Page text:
For senior hockey players, game never gets old

The Geri-Hatricks, a hockey team for the senior set, prepares to host annual national tournament

March 17, 2011|By Jonathan Pitts, The Baltimore Sun

The left winger carried the puck up ice, swerved into the corner of the rink, and just as a defender slid helplessly toward him, slipped a pass in front of the goal.

A teammate, Joe Tarbox, gathered it in, fired a shot past the goaltender and raised his stick in celebration.

It was Monday morning at The Gardens Ice House, the usual friendly ice hockey scrimmage was under way, and the Red team had taken a 1-0 lead over the Gold.

"After this many years, you do have a sense of where your teammate is going to be," says Carl Sherman, the winger who made the pass. "Setting up [a teammate] for a goal never gets old."

Every hockey fan is familiar with the give-and-go play, and this version was worthy of an NHL highlight reel. Few have likely have seen one carried out by players like this.

Sherman, of Galesville, is 75. Tarbox, a Laurel resident who sports a white beard, is 77. Both are mainstays of the Geri-Hatricks, an 12-year-old hockey club for the senior-citizen set that is hosting a national tournament for players 50 and older at the Laurel rink this weekend.

More than 20 teams — from as far away as Minnesota (the Old-Timers), Massachusetts (the Rusty Blades) and Syracuse, N.Y. (the Gray Wolves) — have traveled to the area to vie for trophies in six divisions at the eighth annual Geri-Hatricks Tournament.

In some games at least, the competition will be fiercer than you might expect.

"It's going to be tough stopping those darned guys from Minnesota," says Dick Baker, 69, a Columbia resident and steady defenseman. "They have some former [U.S] Olympians. But we're strong, too. We have a chance to finish first or second."

He might be right. The organization has won its share of medals in dozens of tournaments over the years, and for regulars like Tarbox, Sherman and Baker, weekly pickup games like Monday's keep the playmaking as sharp as it's going to get, considering the ravages of time.

But even Baker admits that has never been the point.

"Winning and losing? These guys are too old to worry about that. We're in it for the fun," he says. "Once you start playing [hockey], you never really want to stop."

Hard-headed

The rink was empty and dimly lit an hour before the scrimmage, the air heavy and cold. And one player was already in uniform.

Mike Davis leaped onto the ice, skated a few practice laps, and started firing pucks against the boards to warm up.

"I get [extra] ice time this way," said Davis, a native New Englander whose red-and-white jersey bore a logo reading "The Tragically Hip" — a reference to the Canadian rock band and the fact he has had both hips replaced.

Everything about the Geri-Hatricks, it seems, fuses love of hockey with whimsy.

A banner in the rafters bears the club logo, a set of dentures chomping a hockey stick in half. The team name, brainchild of beloved founder Bill Wellington, blends the word "geriatric" with "hat trick," the hockey term for a player scoring three goals in a game.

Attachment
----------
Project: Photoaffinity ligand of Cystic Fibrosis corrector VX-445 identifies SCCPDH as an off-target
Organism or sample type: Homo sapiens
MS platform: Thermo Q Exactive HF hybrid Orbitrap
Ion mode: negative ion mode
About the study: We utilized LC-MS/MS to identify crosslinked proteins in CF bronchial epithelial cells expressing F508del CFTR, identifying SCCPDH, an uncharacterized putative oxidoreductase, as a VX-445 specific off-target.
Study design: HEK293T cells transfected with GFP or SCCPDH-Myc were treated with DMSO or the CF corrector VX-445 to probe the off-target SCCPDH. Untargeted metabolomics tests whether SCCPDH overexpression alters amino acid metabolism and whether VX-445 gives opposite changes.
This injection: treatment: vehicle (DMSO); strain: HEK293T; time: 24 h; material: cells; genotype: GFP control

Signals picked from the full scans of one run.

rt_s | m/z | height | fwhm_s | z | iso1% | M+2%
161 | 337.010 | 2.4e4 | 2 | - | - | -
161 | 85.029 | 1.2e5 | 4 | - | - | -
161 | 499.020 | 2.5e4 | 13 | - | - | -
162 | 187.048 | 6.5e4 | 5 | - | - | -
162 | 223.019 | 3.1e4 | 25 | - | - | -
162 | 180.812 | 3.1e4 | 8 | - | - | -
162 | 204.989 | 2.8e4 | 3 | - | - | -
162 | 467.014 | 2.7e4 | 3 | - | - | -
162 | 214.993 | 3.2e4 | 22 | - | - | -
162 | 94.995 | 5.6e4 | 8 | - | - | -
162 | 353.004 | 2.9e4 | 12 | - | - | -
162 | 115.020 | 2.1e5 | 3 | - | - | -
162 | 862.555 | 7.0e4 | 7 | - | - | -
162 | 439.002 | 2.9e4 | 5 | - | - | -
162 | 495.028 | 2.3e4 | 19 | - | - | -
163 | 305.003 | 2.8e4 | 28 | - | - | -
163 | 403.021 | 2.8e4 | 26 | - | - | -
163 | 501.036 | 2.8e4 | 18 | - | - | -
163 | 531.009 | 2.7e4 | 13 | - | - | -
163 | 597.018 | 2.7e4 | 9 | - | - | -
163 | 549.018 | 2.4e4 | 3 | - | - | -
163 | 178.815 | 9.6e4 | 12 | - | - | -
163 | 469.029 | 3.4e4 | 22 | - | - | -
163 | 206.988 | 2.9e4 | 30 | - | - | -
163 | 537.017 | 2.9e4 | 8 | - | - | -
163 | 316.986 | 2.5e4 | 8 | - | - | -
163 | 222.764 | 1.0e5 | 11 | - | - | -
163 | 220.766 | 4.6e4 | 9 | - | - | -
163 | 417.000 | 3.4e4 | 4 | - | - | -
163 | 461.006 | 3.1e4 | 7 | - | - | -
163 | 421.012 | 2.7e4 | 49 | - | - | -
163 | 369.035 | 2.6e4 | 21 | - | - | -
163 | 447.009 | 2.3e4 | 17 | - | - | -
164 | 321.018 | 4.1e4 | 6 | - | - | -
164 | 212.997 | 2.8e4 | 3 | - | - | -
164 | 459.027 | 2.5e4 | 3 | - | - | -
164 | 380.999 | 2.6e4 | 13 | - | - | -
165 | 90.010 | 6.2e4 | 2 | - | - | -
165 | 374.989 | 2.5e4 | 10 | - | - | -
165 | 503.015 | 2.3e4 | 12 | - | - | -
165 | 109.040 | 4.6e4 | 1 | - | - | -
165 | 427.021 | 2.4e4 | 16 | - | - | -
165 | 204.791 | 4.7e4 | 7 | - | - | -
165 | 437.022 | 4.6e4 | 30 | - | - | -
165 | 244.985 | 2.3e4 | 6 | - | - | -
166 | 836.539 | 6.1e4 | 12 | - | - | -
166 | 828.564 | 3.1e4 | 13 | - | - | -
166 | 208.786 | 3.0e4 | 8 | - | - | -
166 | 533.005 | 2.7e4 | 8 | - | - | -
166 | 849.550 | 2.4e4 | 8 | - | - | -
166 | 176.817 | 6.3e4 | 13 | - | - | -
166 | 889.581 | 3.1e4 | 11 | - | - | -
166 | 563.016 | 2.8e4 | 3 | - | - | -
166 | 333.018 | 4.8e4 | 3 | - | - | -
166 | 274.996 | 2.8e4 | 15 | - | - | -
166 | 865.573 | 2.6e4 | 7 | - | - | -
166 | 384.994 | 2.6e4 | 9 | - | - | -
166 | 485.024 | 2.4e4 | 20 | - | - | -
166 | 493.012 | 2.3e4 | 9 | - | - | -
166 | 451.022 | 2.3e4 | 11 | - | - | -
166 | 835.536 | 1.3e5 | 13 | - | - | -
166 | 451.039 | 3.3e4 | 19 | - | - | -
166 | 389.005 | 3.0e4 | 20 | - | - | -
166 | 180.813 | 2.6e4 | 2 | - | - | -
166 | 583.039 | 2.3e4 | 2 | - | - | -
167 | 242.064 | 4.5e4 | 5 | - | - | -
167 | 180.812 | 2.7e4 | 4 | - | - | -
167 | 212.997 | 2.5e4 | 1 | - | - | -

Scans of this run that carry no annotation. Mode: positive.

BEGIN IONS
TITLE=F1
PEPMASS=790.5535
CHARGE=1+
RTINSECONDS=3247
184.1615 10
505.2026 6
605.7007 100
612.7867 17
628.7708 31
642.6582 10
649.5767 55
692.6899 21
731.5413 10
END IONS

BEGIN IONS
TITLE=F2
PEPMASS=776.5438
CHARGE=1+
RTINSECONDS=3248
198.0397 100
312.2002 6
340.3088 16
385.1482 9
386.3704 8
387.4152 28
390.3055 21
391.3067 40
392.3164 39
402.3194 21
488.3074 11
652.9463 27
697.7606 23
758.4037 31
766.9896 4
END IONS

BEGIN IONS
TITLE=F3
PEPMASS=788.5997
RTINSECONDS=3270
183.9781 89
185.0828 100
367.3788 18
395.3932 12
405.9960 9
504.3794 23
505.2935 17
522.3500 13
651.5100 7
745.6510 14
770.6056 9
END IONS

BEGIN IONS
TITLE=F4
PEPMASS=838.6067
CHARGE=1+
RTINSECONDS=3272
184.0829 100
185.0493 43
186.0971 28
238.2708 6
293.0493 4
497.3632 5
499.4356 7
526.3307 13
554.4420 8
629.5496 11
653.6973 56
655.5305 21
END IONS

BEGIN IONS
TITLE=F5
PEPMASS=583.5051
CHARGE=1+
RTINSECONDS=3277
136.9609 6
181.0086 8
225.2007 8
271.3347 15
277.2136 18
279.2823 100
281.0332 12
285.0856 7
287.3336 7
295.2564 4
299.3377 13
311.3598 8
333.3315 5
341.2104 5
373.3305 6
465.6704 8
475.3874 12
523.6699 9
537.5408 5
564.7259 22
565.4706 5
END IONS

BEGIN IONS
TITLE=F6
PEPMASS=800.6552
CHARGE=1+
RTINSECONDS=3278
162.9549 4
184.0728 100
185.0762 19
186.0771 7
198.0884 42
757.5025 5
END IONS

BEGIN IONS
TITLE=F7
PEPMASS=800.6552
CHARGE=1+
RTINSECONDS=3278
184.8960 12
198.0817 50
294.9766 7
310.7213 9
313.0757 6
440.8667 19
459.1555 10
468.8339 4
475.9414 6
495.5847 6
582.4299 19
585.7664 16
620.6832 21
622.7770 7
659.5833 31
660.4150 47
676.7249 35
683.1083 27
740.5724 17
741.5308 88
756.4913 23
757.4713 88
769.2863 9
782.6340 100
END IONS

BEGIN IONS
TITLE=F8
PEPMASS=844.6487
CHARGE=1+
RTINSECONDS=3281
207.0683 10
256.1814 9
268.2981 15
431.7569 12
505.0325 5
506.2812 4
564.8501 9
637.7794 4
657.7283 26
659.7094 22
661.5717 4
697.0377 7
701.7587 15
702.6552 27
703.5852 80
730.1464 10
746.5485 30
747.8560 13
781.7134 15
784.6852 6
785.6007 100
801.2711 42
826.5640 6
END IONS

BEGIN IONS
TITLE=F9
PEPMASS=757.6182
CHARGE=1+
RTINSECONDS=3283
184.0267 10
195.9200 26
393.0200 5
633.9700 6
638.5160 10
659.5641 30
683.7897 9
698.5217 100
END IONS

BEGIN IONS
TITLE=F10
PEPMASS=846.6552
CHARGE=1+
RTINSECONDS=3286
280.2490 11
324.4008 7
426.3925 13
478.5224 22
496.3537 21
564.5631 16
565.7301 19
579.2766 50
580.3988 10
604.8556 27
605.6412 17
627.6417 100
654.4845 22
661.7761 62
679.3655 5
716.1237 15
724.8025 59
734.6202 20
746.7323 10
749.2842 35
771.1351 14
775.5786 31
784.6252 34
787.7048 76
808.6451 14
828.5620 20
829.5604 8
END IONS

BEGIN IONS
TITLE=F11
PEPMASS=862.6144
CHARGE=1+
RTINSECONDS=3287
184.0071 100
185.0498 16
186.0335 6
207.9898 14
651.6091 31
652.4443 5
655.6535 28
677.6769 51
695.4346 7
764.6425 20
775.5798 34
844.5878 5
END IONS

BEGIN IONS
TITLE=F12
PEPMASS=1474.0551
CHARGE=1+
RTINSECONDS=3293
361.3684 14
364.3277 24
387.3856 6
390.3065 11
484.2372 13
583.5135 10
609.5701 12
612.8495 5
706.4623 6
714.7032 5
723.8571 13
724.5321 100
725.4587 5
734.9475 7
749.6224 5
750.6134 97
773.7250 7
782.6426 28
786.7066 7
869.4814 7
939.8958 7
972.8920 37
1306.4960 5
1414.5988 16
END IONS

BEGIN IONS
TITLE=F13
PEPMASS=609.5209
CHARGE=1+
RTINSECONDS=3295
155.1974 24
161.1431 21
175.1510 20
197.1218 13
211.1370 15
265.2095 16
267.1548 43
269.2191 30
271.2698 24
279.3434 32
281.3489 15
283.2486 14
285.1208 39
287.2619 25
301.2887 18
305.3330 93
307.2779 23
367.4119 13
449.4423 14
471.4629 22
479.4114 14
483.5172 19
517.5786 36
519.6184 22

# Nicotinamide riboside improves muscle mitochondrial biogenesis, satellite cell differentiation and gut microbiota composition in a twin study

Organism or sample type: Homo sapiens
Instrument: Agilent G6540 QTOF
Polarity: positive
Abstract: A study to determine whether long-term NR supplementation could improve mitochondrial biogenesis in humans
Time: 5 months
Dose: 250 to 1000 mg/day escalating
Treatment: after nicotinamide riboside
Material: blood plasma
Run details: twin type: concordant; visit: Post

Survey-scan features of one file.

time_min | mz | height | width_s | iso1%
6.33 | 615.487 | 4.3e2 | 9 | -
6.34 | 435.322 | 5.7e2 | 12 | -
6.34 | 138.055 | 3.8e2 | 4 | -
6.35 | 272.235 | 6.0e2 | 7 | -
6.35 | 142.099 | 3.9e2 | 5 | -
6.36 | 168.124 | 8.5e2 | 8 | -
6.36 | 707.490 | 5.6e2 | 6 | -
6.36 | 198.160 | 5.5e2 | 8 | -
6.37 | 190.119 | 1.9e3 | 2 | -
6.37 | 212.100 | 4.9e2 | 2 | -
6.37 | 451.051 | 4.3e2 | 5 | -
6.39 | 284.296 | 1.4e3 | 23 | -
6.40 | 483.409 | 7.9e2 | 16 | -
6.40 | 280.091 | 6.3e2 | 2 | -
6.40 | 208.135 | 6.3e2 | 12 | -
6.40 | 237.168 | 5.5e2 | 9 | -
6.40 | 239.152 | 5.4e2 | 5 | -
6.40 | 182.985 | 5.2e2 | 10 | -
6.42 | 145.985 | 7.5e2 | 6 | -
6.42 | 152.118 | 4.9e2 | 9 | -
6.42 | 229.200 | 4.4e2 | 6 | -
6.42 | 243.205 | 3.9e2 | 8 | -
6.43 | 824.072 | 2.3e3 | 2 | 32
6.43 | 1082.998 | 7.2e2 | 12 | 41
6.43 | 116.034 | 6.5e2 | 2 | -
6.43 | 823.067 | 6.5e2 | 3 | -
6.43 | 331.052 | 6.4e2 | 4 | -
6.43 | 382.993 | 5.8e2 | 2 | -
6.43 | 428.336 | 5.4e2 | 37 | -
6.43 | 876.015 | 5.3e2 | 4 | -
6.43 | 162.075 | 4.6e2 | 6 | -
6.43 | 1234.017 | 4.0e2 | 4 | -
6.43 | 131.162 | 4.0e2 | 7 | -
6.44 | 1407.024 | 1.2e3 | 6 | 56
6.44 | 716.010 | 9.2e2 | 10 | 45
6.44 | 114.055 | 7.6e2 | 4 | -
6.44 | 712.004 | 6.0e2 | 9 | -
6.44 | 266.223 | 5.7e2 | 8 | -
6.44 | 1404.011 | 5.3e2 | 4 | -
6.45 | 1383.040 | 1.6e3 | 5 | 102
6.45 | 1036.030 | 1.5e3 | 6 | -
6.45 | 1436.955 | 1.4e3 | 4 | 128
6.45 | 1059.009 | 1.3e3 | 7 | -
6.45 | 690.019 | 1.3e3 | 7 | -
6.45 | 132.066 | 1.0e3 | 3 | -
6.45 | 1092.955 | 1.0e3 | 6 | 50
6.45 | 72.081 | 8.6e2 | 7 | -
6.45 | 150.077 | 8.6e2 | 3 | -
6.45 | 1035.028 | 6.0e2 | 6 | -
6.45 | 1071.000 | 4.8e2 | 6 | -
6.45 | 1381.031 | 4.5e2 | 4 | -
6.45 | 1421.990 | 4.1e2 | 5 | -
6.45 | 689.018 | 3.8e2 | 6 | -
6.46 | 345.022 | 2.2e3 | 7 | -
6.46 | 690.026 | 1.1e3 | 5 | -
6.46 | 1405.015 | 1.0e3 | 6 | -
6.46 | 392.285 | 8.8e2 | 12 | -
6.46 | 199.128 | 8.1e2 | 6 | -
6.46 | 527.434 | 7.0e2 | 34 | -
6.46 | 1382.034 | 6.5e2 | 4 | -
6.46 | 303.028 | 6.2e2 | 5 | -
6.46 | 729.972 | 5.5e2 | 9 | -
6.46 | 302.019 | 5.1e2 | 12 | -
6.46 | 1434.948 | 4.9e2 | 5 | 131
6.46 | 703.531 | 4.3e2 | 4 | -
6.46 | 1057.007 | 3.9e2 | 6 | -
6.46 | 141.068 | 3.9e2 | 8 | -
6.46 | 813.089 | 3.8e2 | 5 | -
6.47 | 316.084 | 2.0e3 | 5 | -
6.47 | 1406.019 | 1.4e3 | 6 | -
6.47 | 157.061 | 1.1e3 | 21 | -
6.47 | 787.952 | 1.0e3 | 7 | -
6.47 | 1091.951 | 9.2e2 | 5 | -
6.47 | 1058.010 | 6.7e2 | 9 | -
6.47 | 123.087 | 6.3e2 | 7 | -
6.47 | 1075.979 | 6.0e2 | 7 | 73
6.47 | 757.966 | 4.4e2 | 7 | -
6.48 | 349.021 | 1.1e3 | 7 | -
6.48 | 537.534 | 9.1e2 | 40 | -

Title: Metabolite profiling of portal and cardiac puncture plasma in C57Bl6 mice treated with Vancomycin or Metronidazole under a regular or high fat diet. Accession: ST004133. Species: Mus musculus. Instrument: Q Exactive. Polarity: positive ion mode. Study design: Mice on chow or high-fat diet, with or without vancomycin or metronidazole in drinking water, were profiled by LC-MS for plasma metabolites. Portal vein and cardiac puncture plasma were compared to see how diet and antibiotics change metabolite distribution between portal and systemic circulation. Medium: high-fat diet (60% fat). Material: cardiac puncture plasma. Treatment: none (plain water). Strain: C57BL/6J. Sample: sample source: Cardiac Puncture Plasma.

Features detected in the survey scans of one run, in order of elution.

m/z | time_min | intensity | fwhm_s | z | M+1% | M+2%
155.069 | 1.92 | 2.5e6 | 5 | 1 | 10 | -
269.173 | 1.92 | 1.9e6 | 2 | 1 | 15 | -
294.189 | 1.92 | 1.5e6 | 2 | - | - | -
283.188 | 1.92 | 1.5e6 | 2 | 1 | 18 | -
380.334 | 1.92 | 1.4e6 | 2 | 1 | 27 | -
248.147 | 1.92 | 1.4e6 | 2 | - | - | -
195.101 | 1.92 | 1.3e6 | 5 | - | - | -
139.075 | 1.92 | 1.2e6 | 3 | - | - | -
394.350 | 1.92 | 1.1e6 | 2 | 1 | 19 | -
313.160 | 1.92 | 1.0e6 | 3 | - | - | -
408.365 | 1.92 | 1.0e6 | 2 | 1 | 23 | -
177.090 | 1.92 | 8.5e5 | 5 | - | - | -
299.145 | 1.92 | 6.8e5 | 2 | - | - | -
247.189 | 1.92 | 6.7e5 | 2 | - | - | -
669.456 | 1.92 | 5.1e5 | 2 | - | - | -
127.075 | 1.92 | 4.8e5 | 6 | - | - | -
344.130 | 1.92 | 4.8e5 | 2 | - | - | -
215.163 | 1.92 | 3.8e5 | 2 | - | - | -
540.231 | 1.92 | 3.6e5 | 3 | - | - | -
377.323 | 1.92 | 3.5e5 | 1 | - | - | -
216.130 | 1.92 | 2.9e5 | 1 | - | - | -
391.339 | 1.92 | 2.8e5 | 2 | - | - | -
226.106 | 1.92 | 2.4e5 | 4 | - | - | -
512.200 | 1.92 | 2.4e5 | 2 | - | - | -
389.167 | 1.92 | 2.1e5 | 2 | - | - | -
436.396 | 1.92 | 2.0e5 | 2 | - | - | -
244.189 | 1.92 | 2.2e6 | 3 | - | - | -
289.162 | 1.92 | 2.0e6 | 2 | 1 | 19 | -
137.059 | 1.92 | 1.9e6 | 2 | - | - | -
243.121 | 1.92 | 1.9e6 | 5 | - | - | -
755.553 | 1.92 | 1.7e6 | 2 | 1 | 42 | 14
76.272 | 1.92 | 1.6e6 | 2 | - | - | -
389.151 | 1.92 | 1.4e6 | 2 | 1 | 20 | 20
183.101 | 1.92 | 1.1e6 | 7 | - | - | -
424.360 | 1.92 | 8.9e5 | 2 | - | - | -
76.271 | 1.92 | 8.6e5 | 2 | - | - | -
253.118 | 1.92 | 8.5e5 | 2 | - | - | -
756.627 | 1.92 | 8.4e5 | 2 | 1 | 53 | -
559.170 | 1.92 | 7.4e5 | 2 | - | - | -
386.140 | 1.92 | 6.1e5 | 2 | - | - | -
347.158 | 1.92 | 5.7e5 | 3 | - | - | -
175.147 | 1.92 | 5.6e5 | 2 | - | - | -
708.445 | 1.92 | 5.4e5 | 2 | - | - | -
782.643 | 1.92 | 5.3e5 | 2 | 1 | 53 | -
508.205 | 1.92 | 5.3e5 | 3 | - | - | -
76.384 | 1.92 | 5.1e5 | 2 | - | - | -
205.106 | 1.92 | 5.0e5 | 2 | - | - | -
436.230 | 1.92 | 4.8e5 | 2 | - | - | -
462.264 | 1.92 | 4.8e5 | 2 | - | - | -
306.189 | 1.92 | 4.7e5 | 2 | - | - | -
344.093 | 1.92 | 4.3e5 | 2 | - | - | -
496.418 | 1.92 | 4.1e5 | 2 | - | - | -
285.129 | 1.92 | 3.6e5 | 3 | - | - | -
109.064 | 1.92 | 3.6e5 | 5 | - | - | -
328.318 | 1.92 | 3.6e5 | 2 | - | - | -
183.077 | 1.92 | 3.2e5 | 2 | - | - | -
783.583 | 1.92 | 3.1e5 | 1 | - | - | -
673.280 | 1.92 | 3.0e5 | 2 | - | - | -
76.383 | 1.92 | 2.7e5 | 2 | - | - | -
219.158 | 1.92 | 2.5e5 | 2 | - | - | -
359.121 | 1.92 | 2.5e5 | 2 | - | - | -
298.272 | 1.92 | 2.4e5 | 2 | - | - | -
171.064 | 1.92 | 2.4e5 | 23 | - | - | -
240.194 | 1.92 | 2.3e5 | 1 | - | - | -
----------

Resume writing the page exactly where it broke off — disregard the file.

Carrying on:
Wellington, 89, had to quit playing two years ago. Three concussions forced his hand.

"At our age, you have to take that kind of injury seriously," Baker said. "Knowing Bill, I'm surprised [the head injuries] made much of a dent."

As the rink lights came up, players in red or gold came out to take warm-up laps.

Wellington's successor as club president, 75-year-old forward John Buchleitner of Severna Park, said one of the Geri-Hatricks' main draws is the way it attracts all kinds of people — and all levels of skaters.

The 30 or so on hand Monday, many from Anne Arundel County, were a case in point.

There was Chet Kulawiak of Millersville, 67, a Detroit native who didn't take up skating until relatively late in life — during his teens — then skipped several decades as he made a career for himself as a budget analyst.

He read about the Geri-Hatricks in the newspaper last year, signed up, and has been huffing and puffing with them ever since.

"A lot of guys our age just wrap it up and sit in front of the TV," he said, a bit of steam fogging his glasses. "Stay active if you really want to live."

There was rangy defenseman Jerry Spivak, a 60-something medical professor at Hopkins; the swift-footed Sherman, a maintenance man at a Galesville boatyard; towering right winger Marv Stocker, a silver-haired former GE sales manager who has overcome five bypass operations and a replaced knee; and Baker, a longtime salesman for a piano company who coached hockey in Columbia for decades.

Baker is a student of the game — enough so not to take it too seriously. He once broke both kneecaps on the ice, he said, and doctors told him never to play again.

One night, though, he had a few too many Budweisers and couldn't resist lacing up the skates. "I played that night," he said. "To my surprise, no major body parts fell off. Beer saved my career."

Rink rats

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